By Jamie McGeever
LONDON (Reuters) – The dollar hit a 14-year high against a basket of currencies on Wednesday as a post-U.S. election sell-off resumed across global bond markets, lifting Treasury yields and attracting investors to the U.S. currency.
That halted stocks in their tracks, with Europe’s main indices down as much as 0.8 percent and Wall Street expected to open 0.5 percent lower.
The Bank for International Settlements this week repeated its view that a stronger dollar poses risks for global markets and financial stability. Investors have largely shrugged off these warnings but stocks felt the heat of the dollar’s latest rise on Wednesday.
“I agree with the consensus interpretation of the key macro trades – higher yields and a stronger dollar – but I’m less persuaded by the expectation of higher global equities,” Stephen Jen of hedge fund Eurizon SLJ Capital said on Wednesday.
“The world’s interest rates have been dragged higher by the U.S. yield curve, creating the risk that interest rates may be too high for the still-fragile economies in Europe and emerging markets,” he said.
U.S. President-elect Trump’s plans to cut taxes and boost infrastructure spending would boost economic activity while his proposals to deport illegal immigrants and impose tariffs on cheap imports are seen driving inflation higher.
That prospect has given rise to expectations that U.S. interest rates will rise faster than previously anticipated, boosting the dollar.
The dollar index, a measure of its value against a basket of currencies, rose to 100.53 on Wednesday <.DXY>, its highest since April 2003.
The dollar rose 0.5 percent against the yen to a five-month high of 109.75 yen <JPY=>, rose to an eight-year high against the Chinese yuan of 6.8703 yuan <CNY=CFXS> and the euro fell below $1.07 for the first time in a year <EUR=>.
“The narrative on the dollar is strong,” said Simon Smith, chief economist at FXPro.
“A move higher in interest rates next month is now a near dead cert, with the implied path for rates next year also moving higher and providing further support for the dollar.”
Benchmark 10-year U.S. Treasury yields rose 5 basis points to 2.29 percent <US10YT=RR>, edging back up toward Monday’s 11-month high of 2.302 percent and up from around 1.86 percent before the election.
U.S. interest rate futures <0#FF:> are pricing in around a 90 percent chance of a rate hike in December, compared to 75 percent before the election.
St. Louis Federal Reserve bank president James Bullard told a conference in London on Wednesday that it would need a surprise for the Federal Reserve not to raise rates next month. The only reason to hold off would be the kind of big shocks that caused it to pull back in the past, such as widespread global market volatility or bad U.S. jobs data, he said.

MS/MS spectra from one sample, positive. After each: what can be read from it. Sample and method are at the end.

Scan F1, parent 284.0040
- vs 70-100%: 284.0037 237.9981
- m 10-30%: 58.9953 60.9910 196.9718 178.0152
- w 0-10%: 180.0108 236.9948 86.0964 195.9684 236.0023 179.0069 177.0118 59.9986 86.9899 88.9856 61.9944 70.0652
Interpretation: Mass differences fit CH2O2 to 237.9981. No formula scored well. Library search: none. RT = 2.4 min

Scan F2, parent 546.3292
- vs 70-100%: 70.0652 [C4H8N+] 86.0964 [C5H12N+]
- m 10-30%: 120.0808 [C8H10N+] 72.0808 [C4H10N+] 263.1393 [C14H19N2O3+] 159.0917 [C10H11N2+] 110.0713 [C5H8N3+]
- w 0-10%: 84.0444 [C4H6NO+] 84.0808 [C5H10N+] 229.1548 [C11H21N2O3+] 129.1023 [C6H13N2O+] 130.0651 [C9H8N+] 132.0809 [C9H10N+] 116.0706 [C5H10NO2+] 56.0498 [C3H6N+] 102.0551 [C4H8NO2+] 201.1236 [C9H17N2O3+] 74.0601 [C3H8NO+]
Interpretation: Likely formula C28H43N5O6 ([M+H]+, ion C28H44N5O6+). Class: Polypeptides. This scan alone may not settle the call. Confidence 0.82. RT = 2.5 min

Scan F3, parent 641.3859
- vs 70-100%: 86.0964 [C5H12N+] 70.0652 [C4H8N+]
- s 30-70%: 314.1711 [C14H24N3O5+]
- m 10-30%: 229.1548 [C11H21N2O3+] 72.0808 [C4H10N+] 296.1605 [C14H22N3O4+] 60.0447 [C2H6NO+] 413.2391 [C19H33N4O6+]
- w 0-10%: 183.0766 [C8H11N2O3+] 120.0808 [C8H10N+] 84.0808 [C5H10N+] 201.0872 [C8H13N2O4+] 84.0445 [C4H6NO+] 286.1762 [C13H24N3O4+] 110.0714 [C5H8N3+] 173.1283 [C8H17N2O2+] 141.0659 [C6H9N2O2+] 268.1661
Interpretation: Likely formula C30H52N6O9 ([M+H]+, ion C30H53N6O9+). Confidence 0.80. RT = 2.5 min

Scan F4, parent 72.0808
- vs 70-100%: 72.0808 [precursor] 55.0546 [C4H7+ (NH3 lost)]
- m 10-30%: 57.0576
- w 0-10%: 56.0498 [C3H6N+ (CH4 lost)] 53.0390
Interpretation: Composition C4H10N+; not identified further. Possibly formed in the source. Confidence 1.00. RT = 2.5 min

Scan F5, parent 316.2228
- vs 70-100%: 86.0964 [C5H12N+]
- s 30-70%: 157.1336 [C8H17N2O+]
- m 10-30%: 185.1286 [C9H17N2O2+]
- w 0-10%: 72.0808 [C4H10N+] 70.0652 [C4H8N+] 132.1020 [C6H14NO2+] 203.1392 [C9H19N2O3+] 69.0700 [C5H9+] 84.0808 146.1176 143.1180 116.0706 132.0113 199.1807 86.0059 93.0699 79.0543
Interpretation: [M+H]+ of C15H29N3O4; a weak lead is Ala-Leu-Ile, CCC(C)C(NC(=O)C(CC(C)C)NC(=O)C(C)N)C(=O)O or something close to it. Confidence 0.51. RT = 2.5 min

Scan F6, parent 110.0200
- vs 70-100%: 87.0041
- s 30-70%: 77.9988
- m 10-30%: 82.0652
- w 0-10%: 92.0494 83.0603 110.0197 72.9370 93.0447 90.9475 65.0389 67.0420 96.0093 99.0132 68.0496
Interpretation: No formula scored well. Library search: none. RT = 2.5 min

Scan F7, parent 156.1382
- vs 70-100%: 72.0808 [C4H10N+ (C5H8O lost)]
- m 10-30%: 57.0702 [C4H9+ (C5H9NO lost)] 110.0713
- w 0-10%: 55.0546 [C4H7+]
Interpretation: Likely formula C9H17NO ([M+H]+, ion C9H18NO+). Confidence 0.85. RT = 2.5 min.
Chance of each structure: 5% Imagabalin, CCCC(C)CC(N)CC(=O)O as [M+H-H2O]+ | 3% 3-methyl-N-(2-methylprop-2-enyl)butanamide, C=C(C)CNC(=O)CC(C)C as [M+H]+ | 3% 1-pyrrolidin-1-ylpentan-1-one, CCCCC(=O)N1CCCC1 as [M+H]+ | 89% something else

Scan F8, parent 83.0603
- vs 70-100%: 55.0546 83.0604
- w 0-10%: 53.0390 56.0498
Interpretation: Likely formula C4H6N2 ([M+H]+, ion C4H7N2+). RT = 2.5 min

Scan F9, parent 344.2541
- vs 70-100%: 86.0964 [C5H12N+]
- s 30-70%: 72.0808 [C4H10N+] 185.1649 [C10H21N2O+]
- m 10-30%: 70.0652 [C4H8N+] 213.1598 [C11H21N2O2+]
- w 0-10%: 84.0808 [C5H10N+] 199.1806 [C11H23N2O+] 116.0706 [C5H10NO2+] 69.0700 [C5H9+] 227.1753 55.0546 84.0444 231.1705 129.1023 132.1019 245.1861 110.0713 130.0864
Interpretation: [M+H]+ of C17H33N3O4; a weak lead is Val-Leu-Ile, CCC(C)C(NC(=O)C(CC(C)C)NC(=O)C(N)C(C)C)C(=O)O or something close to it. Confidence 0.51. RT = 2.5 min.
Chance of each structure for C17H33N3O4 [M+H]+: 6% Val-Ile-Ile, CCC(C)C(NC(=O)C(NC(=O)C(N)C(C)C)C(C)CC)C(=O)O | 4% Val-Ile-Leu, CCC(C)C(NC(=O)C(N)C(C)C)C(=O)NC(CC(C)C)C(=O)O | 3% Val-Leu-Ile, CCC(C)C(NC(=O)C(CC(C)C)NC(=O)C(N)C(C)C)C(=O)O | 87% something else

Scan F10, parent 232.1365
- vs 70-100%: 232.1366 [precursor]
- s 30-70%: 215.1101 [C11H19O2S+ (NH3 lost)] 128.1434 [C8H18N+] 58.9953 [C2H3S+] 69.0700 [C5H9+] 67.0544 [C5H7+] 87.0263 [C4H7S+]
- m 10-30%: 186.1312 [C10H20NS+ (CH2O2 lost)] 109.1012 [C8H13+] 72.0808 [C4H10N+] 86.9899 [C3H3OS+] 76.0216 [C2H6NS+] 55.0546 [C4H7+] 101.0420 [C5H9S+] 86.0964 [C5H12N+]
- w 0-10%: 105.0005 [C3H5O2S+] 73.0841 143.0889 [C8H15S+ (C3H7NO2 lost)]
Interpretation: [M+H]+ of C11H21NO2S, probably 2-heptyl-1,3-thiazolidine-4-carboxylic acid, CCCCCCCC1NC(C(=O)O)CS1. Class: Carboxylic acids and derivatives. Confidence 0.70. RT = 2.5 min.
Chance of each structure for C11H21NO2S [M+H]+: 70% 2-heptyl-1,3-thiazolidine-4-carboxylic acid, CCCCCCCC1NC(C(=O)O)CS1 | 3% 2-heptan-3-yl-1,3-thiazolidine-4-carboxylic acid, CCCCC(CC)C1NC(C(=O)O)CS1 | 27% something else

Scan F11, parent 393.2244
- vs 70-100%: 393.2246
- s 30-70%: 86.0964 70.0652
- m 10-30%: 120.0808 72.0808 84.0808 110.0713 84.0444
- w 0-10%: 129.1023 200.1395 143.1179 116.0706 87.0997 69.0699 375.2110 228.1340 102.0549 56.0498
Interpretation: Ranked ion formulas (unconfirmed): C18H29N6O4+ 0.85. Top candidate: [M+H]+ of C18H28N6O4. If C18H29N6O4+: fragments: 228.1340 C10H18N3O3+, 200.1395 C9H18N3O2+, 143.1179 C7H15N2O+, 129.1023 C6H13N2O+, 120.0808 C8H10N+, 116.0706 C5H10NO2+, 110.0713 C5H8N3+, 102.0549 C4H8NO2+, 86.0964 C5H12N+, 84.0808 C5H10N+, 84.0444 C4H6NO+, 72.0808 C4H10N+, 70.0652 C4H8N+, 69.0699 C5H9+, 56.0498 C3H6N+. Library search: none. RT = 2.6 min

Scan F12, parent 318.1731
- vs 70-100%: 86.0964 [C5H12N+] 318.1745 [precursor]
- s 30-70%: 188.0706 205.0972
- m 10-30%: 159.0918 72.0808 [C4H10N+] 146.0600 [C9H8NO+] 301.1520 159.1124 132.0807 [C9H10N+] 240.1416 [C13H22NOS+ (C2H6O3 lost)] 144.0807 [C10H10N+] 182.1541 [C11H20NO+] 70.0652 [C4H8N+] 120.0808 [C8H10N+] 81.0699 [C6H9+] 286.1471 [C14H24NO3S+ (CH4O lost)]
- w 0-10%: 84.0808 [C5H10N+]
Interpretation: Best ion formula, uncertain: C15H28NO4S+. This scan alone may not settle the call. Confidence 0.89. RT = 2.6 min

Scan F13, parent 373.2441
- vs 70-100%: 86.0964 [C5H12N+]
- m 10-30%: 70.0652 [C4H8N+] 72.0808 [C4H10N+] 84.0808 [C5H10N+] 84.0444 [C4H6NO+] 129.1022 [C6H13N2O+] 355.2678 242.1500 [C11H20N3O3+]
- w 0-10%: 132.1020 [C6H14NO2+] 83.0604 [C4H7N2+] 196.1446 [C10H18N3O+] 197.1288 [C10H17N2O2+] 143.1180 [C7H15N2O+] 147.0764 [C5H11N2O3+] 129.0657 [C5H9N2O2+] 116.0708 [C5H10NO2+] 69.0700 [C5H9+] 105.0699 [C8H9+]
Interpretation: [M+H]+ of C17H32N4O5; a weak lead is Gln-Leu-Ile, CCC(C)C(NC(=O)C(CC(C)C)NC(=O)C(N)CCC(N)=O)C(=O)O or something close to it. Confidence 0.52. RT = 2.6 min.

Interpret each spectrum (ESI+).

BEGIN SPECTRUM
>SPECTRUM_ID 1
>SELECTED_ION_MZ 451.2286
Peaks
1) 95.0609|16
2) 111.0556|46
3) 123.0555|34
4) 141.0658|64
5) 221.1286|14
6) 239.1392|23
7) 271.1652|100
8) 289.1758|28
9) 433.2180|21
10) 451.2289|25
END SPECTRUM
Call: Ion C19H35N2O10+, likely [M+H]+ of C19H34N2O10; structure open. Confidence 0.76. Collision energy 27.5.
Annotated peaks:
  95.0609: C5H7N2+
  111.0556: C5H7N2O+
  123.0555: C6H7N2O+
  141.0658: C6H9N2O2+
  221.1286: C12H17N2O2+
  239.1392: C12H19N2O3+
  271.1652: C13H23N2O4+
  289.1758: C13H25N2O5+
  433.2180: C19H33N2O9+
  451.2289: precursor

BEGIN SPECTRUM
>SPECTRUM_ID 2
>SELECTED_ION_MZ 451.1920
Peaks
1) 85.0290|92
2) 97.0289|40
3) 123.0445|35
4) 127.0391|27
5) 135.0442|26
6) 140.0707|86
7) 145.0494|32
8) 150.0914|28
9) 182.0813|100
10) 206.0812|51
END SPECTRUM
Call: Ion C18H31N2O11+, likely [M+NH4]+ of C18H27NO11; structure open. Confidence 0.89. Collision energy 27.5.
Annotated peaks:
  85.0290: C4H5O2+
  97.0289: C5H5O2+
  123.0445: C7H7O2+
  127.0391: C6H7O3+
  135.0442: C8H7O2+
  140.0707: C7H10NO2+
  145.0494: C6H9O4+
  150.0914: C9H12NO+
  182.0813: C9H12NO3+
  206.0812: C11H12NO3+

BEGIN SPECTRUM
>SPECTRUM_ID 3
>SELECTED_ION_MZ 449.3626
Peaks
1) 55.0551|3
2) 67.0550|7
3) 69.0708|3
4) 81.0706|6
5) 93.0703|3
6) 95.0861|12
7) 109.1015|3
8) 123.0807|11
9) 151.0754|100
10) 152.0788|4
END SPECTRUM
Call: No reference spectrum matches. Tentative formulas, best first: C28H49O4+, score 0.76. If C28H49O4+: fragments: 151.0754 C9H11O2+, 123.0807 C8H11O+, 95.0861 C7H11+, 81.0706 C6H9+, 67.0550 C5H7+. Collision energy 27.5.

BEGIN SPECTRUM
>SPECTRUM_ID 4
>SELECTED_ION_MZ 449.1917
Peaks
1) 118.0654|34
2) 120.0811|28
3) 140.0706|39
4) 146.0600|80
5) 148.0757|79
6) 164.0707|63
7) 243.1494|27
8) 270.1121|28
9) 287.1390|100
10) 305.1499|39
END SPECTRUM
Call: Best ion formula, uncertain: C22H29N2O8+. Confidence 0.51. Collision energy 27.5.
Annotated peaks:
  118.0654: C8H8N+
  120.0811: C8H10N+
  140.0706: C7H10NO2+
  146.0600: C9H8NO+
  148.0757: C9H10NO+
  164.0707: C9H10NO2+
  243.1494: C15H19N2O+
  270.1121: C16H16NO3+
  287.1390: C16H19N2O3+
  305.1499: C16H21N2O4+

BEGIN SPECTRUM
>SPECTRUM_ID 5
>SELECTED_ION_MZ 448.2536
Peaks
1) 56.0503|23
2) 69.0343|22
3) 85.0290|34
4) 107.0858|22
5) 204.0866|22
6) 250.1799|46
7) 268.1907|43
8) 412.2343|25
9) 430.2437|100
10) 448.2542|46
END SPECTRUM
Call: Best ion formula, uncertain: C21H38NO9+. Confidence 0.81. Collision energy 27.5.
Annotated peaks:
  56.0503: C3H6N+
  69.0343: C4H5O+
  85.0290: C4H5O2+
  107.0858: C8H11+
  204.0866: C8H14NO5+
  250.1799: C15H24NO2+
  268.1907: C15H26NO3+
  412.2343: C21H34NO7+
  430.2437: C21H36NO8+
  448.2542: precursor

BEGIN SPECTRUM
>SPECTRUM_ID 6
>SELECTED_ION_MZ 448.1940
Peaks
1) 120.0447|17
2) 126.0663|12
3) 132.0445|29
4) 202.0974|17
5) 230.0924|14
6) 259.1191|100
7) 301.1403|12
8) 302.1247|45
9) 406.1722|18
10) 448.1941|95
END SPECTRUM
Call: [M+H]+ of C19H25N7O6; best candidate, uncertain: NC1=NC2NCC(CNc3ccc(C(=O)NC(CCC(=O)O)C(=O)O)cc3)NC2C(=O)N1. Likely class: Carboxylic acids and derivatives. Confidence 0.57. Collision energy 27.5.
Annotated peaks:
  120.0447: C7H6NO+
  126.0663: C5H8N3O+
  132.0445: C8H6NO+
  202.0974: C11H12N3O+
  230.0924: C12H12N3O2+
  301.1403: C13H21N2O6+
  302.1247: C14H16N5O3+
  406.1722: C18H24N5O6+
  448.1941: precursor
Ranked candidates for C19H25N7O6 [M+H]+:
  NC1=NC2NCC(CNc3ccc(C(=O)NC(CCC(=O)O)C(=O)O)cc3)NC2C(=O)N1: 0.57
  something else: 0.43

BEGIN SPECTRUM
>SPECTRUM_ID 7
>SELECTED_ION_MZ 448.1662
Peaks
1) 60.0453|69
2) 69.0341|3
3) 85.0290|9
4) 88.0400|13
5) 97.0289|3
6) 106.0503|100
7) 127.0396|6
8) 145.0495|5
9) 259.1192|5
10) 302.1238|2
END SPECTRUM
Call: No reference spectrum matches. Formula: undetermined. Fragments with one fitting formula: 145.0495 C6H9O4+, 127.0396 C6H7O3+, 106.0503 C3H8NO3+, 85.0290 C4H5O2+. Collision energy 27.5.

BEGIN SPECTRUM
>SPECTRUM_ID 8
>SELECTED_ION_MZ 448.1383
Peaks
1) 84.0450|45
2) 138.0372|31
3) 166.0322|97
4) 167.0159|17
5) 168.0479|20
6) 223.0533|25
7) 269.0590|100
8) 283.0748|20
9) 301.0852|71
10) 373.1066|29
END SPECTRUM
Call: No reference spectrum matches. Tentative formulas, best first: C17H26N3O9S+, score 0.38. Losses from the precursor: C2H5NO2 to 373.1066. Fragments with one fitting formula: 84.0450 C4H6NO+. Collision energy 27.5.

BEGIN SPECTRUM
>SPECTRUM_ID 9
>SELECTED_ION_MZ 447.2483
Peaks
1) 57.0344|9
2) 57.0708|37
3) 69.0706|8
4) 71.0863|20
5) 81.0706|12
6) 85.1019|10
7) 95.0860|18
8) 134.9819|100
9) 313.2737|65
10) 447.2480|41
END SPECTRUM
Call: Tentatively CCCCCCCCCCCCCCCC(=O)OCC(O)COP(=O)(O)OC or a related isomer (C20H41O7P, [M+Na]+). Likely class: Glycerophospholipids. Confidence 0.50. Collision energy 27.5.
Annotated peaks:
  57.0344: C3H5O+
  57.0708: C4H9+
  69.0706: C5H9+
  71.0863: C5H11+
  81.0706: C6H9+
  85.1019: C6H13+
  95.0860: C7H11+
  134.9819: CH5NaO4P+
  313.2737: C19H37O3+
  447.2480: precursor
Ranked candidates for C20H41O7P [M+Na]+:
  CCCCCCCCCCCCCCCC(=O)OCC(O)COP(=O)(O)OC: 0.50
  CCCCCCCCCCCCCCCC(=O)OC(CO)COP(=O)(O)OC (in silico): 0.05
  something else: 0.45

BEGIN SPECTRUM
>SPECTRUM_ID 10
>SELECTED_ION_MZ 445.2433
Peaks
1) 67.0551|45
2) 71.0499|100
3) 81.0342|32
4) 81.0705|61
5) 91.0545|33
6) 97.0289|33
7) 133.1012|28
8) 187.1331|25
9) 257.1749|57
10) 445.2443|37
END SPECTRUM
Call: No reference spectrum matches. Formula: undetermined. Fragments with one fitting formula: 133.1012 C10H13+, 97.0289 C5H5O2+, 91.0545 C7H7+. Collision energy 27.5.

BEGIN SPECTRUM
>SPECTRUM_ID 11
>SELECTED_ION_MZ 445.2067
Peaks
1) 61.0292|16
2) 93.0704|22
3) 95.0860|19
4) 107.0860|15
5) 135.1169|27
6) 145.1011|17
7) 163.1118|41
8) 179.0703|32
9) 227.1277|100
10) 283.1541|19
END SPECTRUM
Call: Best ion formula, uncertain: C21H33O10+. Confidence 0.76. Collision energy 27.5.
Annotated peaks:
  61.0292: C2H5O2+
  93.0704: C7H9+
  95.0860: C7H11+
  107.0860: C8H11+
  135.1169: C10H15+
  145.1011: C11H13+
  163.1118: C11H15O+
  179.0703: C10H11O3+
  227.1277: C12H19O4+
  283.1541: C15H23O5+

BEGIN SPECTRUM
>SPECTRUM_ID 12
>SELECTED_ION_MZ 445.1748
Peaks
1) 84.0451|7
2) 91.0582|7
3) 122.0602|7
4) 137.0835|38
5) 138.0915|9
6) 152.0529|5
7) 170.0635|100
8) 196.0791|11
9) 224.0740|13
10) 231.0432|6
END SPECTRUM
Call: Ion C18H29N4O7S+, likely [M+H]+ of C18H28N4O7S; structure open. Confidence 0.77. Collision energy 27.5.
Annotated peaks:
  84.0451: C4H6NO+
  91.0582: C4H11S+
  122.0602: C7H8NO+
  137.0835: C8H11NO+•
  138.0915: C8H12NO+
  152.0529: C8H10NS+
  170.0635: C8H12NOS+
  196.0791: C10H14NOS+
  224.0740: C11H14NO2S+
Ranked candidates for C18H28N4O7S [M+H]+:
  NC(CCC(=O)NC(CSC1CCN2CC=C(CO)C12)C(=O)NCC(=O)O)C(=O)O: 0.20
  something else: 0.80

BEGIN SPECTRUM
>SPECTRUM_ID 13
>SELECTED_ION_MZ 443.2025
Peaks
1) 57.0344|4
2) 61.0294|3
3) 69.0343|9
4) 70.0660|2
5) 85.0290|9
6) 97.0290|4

Earlier, Japan’s 10-year yield rose to 0.03 percent <JP10YT=RR>, its highest in nine months and putting pressure on the Bank of Japan after it announced in September it would cap the 10-year yield at zero as part of its long-standing battle against deflation and anemic growth.
“With 10-year Japanese yields briefly edging back above zero, the market will at some stage focus on whether the Bank of Japan will defend the zero level, especially if the global yield sell-off gathers pace over the coming weeks and months,” Deutsche Bank’s Jim Reid said on Wednesday.
“It would be a strange decision to abandon the new policy so soon after announcing it, so assuming global yields remain elevated they may be forced to buy more (bonds) than they thought when the new scheme was announced,” Reid said.
The rise in global bond yields weighed on European and U.S. stocks. The FTSEuroFirst index of leading 300 European shares <.FTEU3> gave up early gains and fell 0.5 percent, and U.S. futures pointed to a fall of 0.5 percent at the open <ESc1>.
On Wall Street, the Dow Jones industrial average <.DJI> rose 0.29 percent on Tuesday to a record closing high while the S&P 500 <.SPX> gained 0.75 percent. Since Trump’s unexpected victory last week, U.S. shares have rallied while U.S. bond prices tumbled, pushing up their yields sharply.
MSCI’s broadest index of Asia-Pacific shares outside Japan <.MIAPJ0000PUS> fell 0.1 percent, its fourth straight loss, while the yen’s slide toward 110 per dollar helped lift Japan’s Nikkei by 1.1 percent <.N225>.
In commodities gold <XAU=> fell 0.2 percent to $1,225 per ounce, not far from a 5 1/2-month low of $1,211.8 seen on Monday, while an oil industry report that showed an unexpected build in U.S. crude stocks helped take this week’s shine off oil prices.
Brent <LCOc1> futures, the global benchmark, fell 1 percent to $46.45 per barrel.